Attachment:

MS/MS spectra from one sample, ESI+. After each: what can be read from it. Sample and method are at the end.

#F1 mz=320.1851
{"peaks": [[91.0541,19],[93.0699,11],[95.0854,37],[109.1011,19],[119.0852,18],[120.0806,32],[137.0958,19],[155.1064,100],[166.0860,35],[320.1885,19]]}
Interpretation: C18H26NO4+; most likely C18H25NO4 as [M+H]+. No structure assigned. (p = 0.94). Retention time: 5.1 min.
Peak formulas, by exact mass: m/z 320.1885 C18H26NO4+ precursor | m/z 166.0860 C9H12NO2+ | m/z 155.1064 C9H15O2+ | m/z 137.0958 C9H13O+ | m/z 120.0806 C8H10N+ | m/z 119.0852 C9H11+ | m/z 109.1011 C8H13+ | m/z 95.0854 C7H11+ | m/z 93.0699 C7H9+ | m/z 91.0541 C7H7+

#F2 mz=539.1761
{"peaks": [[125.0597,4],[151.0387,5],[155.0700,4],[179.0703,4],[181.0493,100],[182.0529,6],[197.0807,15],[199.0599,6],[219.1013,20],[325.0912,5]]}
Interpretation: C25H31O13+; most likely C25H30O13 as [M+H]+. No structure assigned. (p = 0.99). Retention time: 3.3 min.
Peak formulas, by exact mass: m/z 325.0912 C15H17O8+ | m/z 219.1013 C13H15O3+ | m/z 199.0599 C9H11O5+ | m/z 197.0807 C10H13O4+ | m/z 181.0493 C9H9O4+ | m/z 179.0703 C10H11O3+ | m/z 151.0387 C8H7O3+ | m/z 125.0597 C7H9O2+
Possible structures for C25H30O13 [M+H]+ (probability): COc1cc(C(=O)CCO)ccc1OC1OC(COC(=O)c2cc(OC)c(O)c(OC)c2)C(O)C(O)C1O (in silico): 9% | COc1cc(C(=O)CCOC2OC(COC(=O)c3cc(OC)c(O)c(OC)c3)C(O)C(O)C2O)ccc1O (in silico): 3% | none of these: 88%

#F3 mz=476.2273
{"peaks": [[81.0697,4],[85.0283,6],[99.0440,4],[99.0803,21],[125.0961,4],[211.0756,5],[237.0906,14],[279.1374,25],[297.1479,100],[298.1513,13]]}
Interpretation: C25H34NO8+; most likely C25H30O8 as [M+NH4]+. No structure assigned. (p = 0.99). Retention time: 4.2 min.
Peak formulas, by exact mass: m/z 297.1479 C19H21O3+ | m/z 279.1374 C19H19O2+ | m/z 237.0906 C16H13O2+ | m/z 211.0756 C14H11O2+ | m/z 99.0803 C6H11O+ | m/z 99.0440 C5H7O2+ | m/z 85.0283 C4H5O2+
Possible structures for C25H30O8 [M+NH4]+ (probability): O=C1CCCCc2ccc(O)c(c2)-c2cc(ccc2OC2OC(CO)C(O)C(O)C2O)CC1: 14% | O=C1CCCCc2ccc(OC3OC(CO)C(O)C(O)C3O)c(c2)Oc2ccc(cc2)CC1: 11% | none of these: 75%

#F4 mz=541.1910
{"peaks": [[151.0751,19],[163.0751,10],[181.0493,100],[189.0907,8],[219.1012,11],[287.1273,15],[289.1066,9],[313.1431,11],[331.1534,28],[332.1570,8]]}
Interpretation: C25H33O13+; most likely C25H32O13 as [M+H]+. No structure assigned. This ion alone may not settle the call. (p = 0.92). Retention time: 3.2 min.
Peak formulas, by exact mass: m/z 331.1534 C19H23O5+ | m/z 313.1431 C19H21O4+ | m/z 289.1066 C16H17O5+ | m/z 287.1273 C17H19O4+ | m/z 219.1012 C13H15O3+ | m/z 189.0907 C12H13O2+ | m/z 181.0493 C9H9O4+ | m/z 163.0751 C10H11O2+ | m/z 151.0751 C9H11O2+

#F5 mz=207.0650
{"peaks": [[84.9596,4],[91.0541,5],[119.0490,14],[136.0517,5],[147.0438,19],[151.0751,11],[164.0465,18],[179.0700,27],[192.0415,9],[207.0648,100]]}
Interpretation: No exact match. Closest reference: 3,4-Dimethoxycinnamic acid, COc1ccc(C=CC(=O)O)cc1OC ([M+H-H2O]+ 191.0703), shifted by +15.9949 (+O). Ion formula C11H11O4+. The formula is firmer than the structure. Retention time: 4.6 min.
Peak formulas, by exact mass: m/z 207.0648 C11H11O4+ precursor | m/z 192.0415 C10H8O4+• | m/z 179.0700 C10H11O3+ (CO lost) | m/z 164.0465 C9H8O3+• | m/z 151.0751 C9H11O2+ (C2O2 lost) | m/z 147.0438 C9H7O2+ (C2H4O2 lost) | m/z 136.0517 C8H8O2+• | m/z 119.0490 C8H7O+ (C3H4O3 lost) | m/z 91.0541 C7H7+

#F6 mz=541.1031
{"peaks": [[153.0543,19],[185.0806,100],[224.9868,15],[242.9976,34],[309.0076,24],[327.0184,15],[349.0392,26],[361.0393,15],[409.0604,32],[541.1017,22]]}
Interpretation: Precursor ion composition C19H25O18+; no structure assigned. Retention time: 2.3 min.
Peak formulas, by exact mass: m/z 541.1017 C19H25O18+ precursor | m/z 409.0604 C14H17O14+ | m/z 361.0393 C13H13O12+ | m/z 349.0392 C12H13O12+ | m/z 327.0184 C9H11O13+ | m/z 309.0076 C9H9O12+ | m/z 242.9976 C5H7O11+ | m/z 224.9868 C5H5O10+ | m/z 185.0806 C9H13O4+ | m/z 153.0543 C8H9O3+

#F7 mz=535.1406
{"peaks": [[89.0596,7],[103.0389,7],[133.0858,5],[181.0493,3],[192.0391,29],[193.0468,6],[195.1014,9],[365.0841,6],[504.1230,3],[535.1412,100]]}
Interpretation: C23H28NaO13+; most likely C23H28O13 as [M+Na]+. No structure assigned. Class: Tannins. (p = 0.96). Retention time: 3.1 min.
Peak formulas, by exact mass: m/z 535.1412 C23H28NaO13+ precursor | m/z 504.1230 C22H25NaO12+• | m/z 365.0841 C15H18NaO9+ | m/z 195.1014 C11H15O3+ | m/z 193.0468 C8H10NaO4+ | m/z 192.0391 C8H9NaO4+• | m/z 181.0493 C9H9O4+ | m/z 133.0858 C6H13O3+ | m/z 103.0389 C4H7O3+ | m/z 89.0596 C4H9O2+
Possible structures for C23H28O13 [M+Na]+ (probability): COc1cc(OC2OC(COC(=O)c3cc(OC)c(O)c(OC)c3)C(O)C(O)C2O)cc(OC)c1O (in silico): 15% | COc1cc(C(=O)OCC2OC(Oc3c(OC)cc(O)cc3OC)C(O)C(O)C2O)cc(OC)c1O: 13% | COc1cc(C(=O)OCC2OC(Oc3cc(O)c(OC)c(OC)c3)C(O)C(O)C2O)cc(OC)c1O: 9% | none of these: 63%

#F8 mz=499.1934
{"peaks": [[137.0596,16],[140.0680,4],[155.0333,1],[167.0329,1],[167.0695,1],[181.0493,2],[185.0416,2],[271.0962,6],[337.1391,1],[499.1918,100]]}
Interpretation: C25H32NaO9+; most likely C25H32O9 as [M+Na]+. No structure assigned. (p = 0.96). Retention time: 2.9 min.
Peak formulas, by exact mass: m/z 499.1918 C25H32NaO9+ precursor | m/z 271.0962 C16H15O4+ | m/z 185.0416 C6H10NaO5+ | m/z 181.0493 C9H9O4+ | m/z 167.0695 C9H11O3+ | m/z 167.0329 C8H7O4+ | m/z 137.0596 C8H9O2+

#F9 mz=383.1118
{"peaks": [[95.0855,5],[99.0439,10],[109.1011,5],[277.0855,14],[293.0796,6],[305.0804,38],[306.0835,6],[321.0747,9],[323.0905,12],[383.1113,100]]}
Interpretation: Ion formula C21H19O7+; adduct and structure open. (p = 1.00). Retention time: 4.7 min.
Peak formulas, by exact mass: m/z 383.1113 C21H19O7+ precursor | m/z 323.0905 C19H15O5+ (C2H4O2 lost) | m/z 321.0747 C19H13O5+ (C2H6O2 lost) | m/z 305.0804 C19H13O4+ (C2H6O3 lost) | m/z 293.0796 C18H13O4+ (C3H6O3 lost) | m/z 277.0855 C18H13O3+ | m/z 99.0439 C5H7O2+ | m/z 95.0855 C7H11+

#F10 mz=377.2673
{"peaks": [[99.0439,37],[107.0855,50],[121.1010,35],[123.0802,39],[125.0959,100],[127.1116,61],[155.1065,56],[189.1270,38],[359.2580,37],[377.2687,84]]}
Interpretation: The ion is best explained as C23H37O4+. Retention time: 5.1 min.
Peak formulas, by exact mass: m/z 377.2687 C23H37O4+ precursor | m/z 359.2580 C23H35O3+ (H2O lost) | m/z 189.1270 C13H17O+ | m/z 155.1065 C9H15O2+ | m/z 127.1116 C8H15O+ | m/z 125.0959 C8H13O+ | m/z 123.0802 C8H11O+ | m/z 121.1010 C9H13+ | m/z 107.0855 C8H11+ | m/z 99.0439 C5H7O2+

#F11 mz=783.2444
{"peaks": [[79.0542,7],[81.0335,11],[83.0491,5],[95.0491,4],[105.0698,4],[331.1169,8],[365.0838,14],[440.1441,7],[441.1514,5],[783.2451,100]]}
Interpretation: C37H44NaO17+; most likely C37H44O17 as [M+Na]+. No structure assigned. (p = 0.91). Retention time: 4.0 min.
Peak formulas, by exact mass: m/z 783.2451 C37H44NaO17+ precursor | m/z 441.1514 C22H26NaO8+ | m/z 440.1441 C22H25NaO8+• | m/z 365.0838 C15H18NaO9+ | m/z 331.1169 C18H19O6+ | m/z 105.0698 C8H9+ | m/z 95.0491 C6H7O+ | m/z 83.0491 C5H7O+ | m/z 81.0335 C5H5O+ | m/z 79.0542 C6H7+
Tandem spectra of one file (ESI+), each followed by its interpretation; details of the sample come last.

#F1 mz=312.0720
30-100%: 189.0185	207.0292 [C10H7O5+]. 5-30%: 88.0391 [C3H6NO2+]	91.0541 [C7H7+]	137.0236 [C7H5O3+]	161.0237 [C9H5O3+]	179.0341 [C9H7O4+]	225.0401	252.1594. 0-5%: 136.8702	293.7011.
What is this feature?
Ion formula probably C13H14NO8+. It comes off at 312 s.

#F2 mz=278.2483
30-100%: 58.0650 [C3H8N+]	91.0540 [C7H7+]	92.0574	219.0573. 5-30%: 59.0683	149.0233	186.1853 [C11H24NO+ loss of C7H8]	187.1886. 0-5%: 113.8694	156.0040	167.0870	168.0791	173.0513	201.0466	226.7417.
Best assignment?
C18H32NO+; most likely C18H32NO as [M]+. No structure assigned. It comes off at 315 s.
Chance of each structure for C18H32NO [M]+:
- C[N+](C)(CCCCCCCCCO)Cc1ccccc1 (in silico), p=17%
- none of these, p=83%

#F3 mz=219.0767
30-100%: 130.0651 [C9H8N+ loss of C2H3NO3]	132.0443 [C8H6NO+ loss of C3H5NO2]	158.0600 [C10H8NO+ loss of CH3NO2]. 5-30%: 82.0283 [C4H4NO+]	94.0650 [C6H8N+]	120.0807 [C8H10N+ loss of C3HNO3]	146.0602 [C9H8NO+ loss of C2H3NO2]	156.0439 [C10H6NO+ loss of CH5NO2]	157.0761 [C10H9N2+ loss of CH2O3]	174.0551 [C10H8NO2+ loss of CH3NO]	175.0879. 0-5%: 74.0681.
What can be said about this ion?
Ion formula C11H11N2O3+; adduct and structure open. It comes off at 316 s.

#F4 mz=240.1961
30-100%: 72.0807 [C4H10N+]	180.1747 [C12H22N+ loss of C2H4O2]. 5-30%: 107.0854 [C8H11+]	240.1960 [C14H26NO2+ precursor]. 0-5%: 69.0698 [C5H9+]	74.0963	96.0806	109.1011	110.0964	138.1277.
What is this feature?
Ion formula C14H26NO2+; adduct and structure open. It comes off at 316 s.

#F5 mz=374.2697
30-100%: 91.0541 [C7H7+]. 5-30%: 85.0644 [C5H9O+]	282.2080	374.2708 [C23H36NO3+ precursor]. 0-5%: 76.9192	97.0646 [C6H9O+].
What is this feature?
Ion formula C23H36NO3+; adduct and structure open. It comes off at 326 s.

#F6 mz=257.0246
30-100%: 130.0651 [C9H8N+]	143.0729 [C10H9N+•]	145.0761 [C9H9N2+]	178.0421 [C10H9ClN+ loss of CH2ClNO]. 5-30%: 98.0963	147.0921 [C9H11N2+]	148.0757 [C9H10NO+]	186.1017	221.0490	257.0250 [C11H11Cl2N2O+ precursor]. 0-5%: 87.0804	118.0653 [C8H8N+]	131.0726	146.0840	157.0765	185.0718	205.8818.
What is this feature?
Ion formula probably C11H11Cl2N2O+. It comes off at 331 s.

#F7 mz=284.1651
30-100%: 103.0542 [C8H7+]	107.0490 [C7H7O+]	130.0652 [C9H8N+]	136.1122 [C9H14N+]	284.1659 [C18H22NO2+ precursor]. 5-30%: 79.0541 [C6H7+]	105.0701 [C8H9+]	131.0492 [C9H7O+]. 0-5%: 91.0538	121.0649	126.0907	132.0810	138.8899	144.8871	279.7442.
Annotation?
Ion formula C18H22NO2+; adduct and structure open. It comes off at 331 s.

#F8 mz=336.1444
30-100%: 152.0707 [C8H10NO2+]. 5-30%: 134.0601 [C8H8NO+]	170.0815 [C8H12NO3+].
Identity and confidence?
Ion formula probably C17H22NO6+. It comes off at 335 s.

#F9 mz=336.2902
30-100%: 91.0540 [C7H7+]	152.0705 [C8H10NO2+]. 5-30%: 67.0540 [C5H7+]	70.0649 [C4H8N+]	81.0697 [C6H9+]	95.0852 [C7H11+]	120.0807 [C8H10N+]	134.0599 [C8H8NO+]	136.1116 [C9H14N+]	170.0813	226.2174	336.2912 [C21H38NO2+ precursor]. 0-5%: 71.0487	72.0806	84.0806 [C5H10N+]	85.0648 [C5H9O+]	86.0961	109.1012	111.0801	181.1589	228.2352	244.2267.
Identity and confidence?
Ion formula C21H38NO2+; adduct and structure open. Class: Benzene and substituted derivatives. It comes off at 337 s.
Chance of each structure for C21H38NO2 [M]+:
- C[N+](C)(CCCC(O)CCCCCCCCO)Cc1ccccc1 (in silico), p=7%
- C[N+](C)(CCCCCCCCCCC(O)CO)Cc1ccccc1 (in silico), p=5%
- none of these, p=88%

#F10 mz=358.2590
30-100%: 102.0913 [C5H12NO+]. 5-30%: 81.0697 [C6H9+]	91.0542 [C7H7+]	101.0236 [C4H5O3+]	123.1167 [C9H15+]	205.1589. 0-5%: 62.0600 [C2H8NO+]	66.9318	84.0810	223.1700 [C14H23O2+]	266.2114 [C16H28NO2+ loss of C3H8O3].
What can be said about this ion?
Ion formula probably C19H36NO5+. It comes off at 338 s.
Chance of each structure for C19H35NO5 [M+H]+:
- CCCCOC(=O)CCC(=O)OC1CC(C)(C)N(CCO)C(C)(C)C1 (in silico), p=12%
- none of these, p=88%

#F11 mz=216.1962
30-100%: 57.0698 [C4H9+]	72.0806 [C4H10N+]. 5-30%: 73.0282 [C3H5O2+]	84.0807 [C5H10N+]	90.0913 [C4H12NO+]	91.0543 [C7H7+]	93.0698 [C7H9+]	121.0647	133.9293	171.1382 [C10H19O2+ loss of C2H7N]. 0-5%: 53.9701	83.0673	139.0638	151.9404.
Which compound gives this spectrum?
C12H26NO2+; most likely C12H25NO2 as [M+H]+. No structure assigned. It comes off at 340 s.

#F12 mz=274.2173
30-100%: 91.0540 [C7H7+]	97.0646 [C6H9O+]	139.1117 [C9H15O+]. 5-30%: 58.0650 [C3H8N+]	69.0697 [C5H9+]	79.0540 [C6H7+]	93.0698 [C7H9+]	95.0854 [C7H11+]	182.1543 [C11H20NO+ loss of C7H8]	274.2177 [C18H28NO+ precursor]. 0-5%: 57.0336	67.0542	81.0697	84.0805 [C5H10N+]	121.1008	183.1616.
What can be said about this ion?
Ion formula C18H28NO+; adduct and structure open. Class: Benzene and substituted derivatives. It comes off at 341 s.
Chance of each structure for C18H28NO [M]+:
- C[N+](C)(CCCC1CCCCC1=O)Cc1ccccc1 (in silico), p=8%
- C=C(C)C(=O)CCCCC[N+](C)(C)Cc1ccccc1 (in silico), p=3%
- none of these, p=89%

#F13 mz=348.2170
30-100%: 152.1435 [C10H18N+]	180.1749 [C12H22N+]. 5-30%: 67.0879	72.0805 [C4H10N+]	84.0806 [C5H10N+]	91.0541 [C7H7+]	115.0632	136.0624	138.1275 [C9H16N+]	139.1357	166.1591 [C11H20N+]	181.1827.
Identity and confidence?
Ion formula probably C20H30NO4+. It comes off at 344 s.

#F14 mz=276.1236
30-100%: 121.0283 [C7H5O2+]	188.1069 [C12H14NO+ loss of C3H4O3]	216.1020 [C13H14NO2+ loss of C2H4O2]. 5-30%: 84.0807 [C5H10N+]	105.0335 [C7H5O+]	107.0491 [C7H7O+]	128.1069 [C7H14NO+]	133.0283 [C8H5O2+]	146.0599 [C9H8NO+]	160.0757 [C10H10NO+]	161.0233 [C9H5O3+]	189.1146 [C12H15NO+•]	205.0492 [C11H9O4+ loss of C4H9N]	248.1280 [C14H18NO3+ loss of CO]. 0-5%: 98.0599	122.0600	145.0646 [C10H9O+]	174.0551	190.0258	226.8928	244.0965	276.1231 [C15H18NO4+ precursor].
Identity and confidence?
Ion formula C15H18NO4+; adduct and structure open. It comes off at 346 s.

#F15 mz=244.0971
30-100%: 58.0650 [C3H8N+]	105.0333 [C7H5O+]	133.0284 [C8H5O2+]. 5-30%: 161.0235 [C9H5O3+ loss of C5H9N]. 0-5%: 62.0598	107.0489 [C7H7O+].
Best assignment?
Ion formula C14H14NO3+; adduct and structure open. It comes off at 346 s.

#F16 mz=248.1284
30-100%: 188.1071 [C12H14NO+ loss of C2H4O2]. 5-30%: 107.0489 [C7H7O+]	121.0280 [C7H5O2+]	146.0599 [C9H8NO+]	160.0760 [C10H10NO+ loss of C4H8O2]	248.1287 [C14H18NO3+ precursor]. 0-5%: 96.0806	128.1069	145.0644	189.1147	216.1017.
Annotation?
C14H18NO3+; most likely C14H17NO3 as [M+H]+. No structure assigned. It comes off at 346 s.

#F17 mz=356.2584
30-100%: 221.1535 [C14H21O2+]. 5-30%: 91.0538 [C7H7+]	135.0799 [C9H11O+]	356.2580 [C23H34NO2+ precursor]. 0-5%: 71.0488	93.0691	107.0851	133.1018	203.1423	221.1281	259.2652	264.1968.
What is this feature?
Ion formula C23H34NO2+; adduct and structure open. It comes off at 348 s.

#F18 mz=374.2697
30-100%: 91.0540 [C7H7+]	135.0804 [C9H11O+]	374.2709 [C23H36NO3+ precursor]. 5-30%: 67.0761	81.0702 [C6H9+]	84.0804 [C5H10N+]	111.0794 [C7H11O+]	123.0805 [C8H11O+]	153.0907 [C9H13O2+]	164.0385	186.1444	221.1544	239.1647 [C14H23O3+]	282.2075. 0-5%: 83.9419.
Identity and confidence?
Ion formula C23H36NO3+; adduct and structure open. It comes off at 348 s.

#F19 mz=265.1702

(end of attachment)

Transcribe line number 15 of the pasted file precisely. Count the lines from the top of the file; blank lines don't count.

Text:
Possible structures for C25H30O8 [M+NH4]+ (probability): O=C1CCCCc2ccc(O)c(c2)-c2cc(ccc2OC2OC(CO)C(O)C(O)C2O)CC1: 14% | O=C1CCCCc2ccc(OC3OC(CO)C(O)C(O)C3O)c(c2)Oc2ccc(cc2)CC1: 11% | none of these: 75%